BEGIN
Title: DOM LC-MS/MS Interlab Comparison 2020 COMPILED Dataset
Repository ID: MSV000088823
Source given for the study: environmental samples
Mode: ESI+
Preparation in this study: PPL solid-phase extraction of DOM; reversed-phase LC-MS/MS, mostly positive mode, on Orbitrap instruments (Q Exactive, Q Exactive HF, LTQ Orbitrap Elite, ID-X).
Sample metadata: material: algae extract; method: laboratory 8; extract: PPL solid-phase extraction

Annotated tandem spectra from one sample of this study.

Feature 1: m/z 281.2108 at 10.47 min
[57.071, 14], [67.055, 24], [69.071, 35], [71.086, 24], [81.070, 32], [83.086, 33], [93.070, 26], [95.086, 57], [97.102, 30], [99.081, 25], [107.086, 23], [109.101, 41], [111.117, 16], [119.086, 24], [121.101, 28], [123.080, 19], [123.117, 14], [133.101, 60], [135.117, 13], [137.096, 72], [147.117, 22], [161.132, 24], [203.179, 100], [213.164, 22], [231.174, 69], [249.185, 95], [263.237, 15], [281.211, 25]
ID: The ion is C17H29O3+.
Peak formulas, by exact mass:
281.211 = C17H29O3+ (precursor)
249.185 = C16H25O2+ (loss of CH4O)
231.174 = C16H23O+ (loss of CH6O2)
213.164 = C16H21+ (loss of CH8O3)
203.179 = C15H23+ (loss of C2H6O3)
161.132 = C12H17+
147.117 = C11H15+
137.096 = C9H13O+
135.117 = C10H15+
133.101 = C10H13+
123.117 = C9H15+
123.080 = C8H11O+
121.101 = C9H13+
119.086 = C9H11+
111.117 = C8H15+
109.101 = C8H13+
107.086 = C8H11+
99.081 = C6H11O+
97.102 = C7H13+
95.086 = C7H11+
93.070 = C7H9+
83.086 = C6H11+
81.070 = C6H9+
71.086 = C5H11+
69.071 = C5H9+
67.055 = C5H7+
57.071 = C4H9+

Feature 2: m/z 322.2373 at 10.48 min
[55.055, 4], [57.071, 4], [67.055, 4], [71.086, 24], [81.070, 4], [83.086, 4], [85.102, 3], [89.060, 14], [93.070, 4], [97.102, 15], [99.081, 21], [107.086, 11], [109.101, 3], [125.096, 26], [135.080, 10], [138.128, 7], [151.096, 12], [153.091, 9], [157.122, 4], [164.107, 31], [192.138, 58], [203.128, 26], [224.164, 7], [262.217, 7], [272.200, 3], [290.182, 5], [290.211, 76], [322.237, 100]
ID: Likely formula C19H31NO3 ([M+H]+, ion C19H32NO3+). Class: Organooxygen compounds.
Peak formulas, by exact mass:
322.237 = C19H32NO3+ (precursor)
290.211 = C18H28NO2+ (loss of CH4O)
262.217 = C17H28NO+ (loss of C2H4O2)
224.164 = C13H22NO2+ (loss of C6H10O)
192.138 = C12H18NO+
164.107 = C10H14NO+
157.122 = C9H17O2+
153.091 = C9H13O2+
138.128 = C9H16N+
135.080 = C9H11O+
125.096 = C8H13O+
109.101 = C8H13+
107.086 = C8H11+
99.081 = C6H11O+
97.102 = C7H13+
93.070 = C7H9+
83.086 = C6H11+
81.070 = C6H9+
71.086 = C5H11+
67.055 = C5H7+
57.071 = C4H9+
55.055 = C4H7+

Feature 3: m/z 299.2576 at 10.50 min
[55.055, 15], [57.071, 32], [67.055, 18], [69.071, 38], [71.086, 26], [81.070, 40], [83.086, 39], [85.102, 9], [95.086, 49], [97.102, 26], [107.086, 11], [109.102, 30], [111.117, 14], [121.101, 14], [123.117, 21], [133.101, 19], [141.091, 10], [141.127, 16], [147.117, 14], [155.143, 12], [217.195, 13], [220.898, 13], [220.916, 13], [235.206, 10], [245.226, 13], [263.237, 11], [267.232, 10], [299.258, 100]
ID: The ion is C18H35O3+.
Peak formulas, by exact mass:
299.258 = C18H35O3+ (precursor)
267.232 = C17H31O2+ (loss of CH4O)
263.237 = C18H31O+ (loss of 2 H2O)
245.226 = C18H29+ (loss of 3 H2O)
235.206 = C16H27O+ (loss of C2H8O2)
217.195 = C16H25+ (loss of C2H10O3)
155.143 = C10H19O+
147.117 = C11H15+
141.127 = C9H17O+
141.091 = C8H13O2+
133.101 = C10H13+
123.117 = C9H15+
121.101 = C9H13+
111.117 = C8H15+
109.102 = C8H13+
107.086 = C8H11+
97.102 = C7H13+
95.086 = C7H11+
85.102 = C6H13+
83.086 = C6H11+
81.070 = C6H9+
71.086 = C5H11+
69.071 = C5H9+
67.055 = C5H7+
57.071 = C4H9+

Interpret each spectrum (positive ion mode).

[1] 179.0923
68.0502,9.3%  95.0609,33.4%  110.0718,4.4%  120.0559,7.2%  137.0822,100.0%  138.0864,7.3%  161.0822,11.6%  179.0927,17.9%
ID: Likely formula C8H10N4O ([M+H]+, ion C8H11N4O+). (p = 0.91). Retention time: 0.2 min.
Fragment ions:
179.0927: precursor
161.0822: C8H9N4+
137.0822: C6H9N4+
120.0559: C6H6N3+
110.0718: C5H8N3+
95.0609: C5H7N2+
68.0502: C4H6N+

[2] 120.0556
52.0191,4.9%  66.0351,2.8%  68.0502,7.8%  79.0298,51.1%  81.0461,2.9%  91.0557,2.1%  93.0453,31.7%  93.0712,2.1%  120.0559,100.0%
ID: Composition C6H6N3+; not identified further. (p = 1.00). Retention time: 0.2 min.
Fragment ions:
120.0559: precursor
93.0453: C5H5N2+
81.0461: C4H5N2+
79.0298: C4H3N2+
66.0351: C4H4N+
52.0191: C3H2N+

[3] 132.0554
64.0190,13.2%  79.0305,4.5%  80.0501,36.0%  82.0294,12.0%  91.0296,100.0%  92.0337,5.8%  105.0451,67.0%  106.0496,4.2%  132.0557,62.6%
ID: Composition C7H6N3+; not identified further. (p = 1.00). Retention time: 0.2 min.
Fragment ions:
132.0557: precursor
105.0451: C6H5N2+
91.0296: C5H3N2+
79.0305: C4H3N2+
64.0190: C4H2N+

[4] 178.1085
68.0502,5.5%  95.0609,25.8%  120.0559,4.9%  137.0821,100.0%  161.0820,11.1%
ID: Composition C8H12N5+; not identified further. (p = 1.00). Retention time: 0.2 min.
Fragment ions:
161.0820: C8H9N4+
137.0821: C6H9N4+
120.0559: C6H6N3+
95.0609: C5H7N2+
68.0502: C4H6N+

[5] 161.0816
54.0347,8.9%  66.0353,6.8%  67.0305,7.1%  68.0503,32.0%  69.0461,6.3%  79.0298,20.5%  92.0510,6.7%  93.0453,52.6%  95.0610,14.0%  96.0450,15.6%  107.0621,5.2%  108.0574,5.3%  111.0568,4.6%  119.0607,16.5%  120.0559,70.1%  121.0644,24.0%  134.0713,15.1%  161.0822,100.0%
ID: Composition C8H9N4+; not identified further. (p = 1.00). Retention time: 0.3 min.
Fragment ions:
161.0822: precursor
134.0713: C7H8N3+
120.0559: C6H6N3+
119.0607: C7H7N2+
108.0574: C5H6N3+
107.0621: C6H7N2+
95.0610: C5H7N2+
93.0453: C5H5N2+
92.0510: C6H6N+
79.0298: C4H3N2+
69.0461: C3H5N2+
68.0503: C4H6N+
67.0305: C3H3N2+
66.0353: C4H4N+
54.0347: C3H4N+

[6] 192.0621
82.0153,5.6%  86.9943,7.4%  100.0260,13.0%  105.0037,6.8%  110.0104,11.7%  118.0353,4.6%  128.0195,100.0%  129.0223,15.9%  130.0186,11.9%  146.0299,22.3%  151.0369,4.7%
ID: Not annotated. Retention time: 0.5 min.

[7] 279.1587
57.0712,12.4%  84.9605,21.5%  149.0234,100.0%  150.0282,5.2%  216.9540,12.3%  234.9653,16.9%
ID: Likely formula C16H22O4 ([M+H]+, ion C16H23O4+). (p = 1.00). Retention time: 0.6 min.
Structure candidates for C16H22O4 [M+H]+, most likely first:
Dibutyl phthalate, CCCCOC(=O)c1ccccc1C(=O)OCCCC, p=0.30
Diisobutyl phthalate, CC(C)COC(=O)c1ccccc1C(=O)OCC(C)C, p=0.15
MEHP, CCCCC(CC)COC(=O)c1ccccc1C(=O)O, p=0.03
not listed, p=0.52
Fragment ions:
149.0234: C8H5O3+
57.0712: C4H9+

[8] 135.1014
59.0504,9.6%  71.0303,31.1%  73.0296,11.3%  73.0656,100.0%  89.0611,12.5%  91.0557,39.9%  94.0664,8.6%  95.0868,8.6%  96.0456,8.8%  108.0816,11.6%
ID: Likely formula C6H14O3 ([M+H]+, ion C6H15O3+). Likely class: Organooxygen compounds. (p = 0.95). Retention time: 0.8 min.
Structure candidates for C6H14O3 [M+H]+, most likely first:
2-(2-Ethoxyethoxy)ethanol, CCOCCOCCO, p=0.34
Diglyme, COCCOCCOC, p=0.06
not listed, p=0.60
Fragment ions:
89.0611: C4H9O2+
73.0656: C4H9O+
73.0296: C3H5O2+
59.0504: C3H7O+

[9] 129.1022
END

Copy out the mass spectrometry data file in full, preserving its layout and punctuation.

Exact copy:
Title: DOM LC-MS/MS Interlab Comparison 2020 COMPILED Dataset
Repository ID: MSV000088823
Source given for the study: environmental samples
Mode: ESI+
Preparation in this study: PPL solid-phase extraction of DOM; reversed-phase LC-MS/MS, mostly positive mode, on Orbitrap instruments (Q Exactive, Q Exactive HF, LTQ Orbitrap Elite, ID-X).
Sample metadata: material: algae extract; method: laboratory 8; extract: PPL solid-phase extraction

Annotated tandem spectra from one sample of this study.

Feature 1: m/z 281.2108 at 10.47 min
[57.071, 14], [67.055, 24], [69.071, 35], [71.086, 24], [81.070, 32], [83.086, 33], [93.070, 26], [95.086, 57], [97.102, 30], [99.081, 25], [107.086, 23], [109.101, 41], [111.117, 16], [119.086, 24], [121.101, 28], [123.080, 19], [123.117, 14], [133.101, 60], [135.117, 13], [137.096, 72], [147.117, 22], [161.132, 24], [203.179, 100], [213.164, 22], [231.174, 69], [249.185, 95], [263.237, 15], [281.211, 25]
ID: The ion is C17H29O3+.
Peak formulas, by exact mass:
281.211 = C17H29O3+ (precursor)
249.185 = C16H25O2+ (loss of CH4O)
231.174 = C16H23O+ (loss of CH6O2)
213.164 = C16H21+ (loss of CH8O3)
203.179 = C15H23+ (loss of C2H6O3)
161.132 = C12H17+
147.117 = C11H15+
137.096 = C9H13O+
135.117 = C10H15+
133.101 = C10H13+
123.117 = C9H15+
123.080 = C8H11O+
121.101 = C9H13+
119.086 = C9H11+
111.117 = C8H15+
109.101 = C8H13+
107.086 = C8H11+
99.081 = C6H11O+
97.102 = C7H13+
95.086 = C7H11+
93.070 = C7H9+
83.086 = C6H11+
81.070 = C6H9+
71.086 = C5H11+
69.071 = C5H9+
67.055 = C5H7+
57.071 = C4H9+

Feature 2: m/z 322.2373 at 10.48 min
[55.055, 4], [57.071, 4], [67.055, 4], [71.086, 24], [81.070, 4], [83.086, 4], [85.102, 3], [89.060, 14], [93.070, 4], [97.102, 15], [99.081, 21], [107.086, 11], [109.101, 3], [125.096, 26], [135.080, 10], [138.128, 7], [151.096, 12], [153.091, 9], [157.122, 4], [164.107, 31], [192.138, 58], [203.128, 26], [224.164, 7], [262.217, 7], [272.200, 3], [290.182, 5], [290.211, 76], [322.237, 100]
ID: Likely formula C19H31NO3 ([M+H]+, ion C19H32NO3+). Class: Organooxygen compounds.
Peak formulas, by exact mass:
322.237 = C19H32NO3+ (precursor)
290.211 = C18H28NO2+ (loss of CH4O)
262.217 = C17H28NO+ (loss of C2H4O2)
224.164 = C13H22NO2+ (loss of C6H10O)
192.138 = C12H18NO+
164.107 = C10H14NO+
157.122 = C9H17O2+
153.091 = C9H13O2+
138.128 = C9H16N+
135.080 = C9H11O+
125.096 = C8H13O+
109.101 = C8H13+
107.086 = C8H11+
99.081 = C6H11O+
97.102 = C7H13+
93.070 = C7H9+
83.086 = C6H11+
81.070 = C6H9+
71.086 = C5H11+
67.055 = C5H7+
57.071 = C4H9+
55.055 = C4H7+

Feature 3: m/z 299.2576 at 10.50 min
[55.055, 15], [57.071, 32], [67.055, 18], [69.071, 38], [71.086, 26], [81.070, 40], [83.086, 39], [85.102, 9], [95.086, 49], [97.102, 26], [107.086, 11], [109.102, 30], [111.117, 14], [121.101, 14], [123.117, 21], [133.101, 19], [141.091, 10], [141.127, 16], [147.117, 14], [155.143, 12], [217.195, 13], [220.898, 13], [220.916, 13], [235.206, 10], [245.226, 13], [263.237, 11], [267.232, 10], [299.258, 100]
ID: The ion is C18H35O3+.
Peak formulas, by exact mass:
299.258 = C18H35O3+ (precursor)
267.232 = C17H31O2+ (loss of CH4O)
263.237 = C18H31O+ (loss of 2 H2O)
245.226 = C18H29+ (loss of 3 H2O)
235.206 = C16H27O+ (loss of C2H8O2)
217.195 = C16H25+ (loss of C2H10O3)
155.143 = C10H19O+
147.117 = C11H15+
141.127 = C9H17O+
141.091 = C8H13O2+
133.101 = C10H13+
123.117 = C9H15+
121.101 = C9H13+
111.117 = C8H15+
109.102 = C8H13+
107.086 = C8H11+
97.102 = C7H13+
95.086 = C7H11+
85.102 = C6H13+
83.086 = C6H11+
81.070 = C6H9+
71.086 = C5H11+
69.071 = C5H9+
67.055 = C5H7+
57.071 = C4H9+

Interpret each spectrum (positive ion mode).

[1] 179.0923
68.0502,9.3%  95.0609,33.4%  110.0718,4.4%  120.0559,7.2%  137.0822,100.0%  138.0864,7.3%  161.0822,11.6%  179.0927,17.9%
ID: Likely formula C8H10N4O ([M+H]+, ion C8H11N4O+). (p = 0.91). Retention time: 0.2 min.
Fragment ions:
179.0927: precursor
161.0822: C8H9N4+
137.0822: C6H9N4+
120.0559: C6H6N3+
110.0718: C5H8N3+
95.0609: C5H7N2+
68.0502: C4H6N+

[2] 120.0556
52.0191,4.9%  66.0351,2.8%  68.0502,7.8%  79.0298,51.1%  81.0461,2.9%  91.0557,2.1%  93.0453,31.7%  93.0712,2.1%  120.0559,100.0%
ID: Composition C6H6N3+; not identified further. (p = 1.00). Retention time: 0.2 min.
Fragment ions:
120.0559: precursor
93.0453: C5H5N2+
81.0461: C4H5N2+
79.0298: C4H3N2+
66.0351: C4H4N+
52.0191: C3H2N+

[3] 132.0554
64.0190,13.2%  79.0305,4.5%  80.0501,36.0%  82.0294,12.0%  91.0296,100.0%  92.0337,5.8%  105.0451,67.0%  106.0496,4.2%  132.0557,62.6%
ID: Composition C7H6N3+; not identified further. (p = 1.00). Retention time: 0.2 min.
Fragment ions:
132.0557: precursor
105.0451: C6H5N2+
91.0296: C5H3N2+
79.0305: C4H3N2+
64.0190: C4H2N+

[4] 178.1085
68.0502,5.5%  95.0609,25.8%  120.0559,4.9%  137.0821,100.0%  161.0820,11.1%
ID: Composition C8H12N5+; not identified further. (p = 1.00). Retention time: 0.2 min.
Fragment ions:
161.0820: C8H9N4+
137.0821: C6H9N4+
120.0559: C6H6N3+
95.0609: C5H7N2+
68.0502: C4H6N+

[5] 161.0816
54.0347,8.9%  66.0353,6.8%  67.0305,7.1%  68.0503,32.0%  69.0461,6.3%  79.0298,20.5%  92.0510,6.7%  93.0453,52.6%  95.0610,14.0%  96.0450,15.6%  107.0621,5.2%  108.0574,5.3%  111.0568,4.6%  119.0607,16.5%  120.0559,70.1%  121.0644,24.0%  134.0713,15.1%  161.0822,100.0%
ID: Composition C8H9N4+; not identified further. (p = 1.00). Retention time: 0.3 min.
Fragment ions:
161.0822: precursor
134.0713: C7H8N3+
120.0559: C6H6N3+
119.0607: C7H7N2+
108.0574: C5H6N3+
107.0621: C6H7N2+
95.0610: C5H7N2+
93.0453: C5H5N2+
92.0510: C6H6N+
79.0298: C4H3N2+
69.0461: C3H5N2+
68.0503: C4H6N+
67.0305: C3H3N2+
66.0353: C4H4N+
54.0347: C3H4N+

[6] 192.0621
82.0153,5.6%  86.9943,7.4%  100.0260,13.0%  105.0037,6.8%  110.0104,11.7%  118.0353,4.6%  128.0195,100.0%  129.0223,15.9%  130.0186,11.9%  146.0299,22.3%  151.0369,4.7%
ID: Not annotated. Retention time: 0.5 min.

[7] 279.1587
57.0712,12.4%  84.9605,21.5%  149.0234,100.0%  150.0282,5.2%  216.9540,12.3%  234.9653,16.9%
ID: Likely formula C16H22O4 ([M+H]+, ion C16H23O4+). (p = 1.00). Retention time: 0.6 min.
Structure candidates for C16H22O4 [M+H]+, most likely first:
Dibutyl phthalate, CCCCOC(=O)c1ccccc1C(=O)OCCCC, p=0.30
Diisobutyl phthalate, CC(C)COC(=O)c1ccccc1C(=O)OCC(C)C, p=0.15
MEHP, CCCCC(CC)COC(=O)c1ccccc1C(=O)O, p=0.03
not listed, p=0.52
Fragment ions:
149.0234: C8H5O3+
57.0712: C4H9+

[8] 135.1014
59.0504,9.6%  71.0303,31.1%  73.0296,11.3%  73.0656,100.0%  89.0611,12.5%  91.0557,39.9%  94.0664,8.6%  95.0868,8.6%  96.0456,8.8%  108.0816,11.6%
ID: Likely formula C6H14O3 ([M+H]+, ion C6H15O3+). Likely class: Organooxygen compounds. (p = 0.95). Retention time: 0.8 min.
Structure candidates for C6H14O3 [M+H]+, most likely first:
2-(2-Ethoxyethoxy)ethanol, CCOCCOCCO, p=0.34
Diglyme, COCCOCCOC, p=0.06
not listed, p=0.60
Fragment ions:
89.0611: C4H9O2+
73.0656: C4H9O+
73.0296: C3H5O2+
59.0504: C3H7O+

[9] 129.1022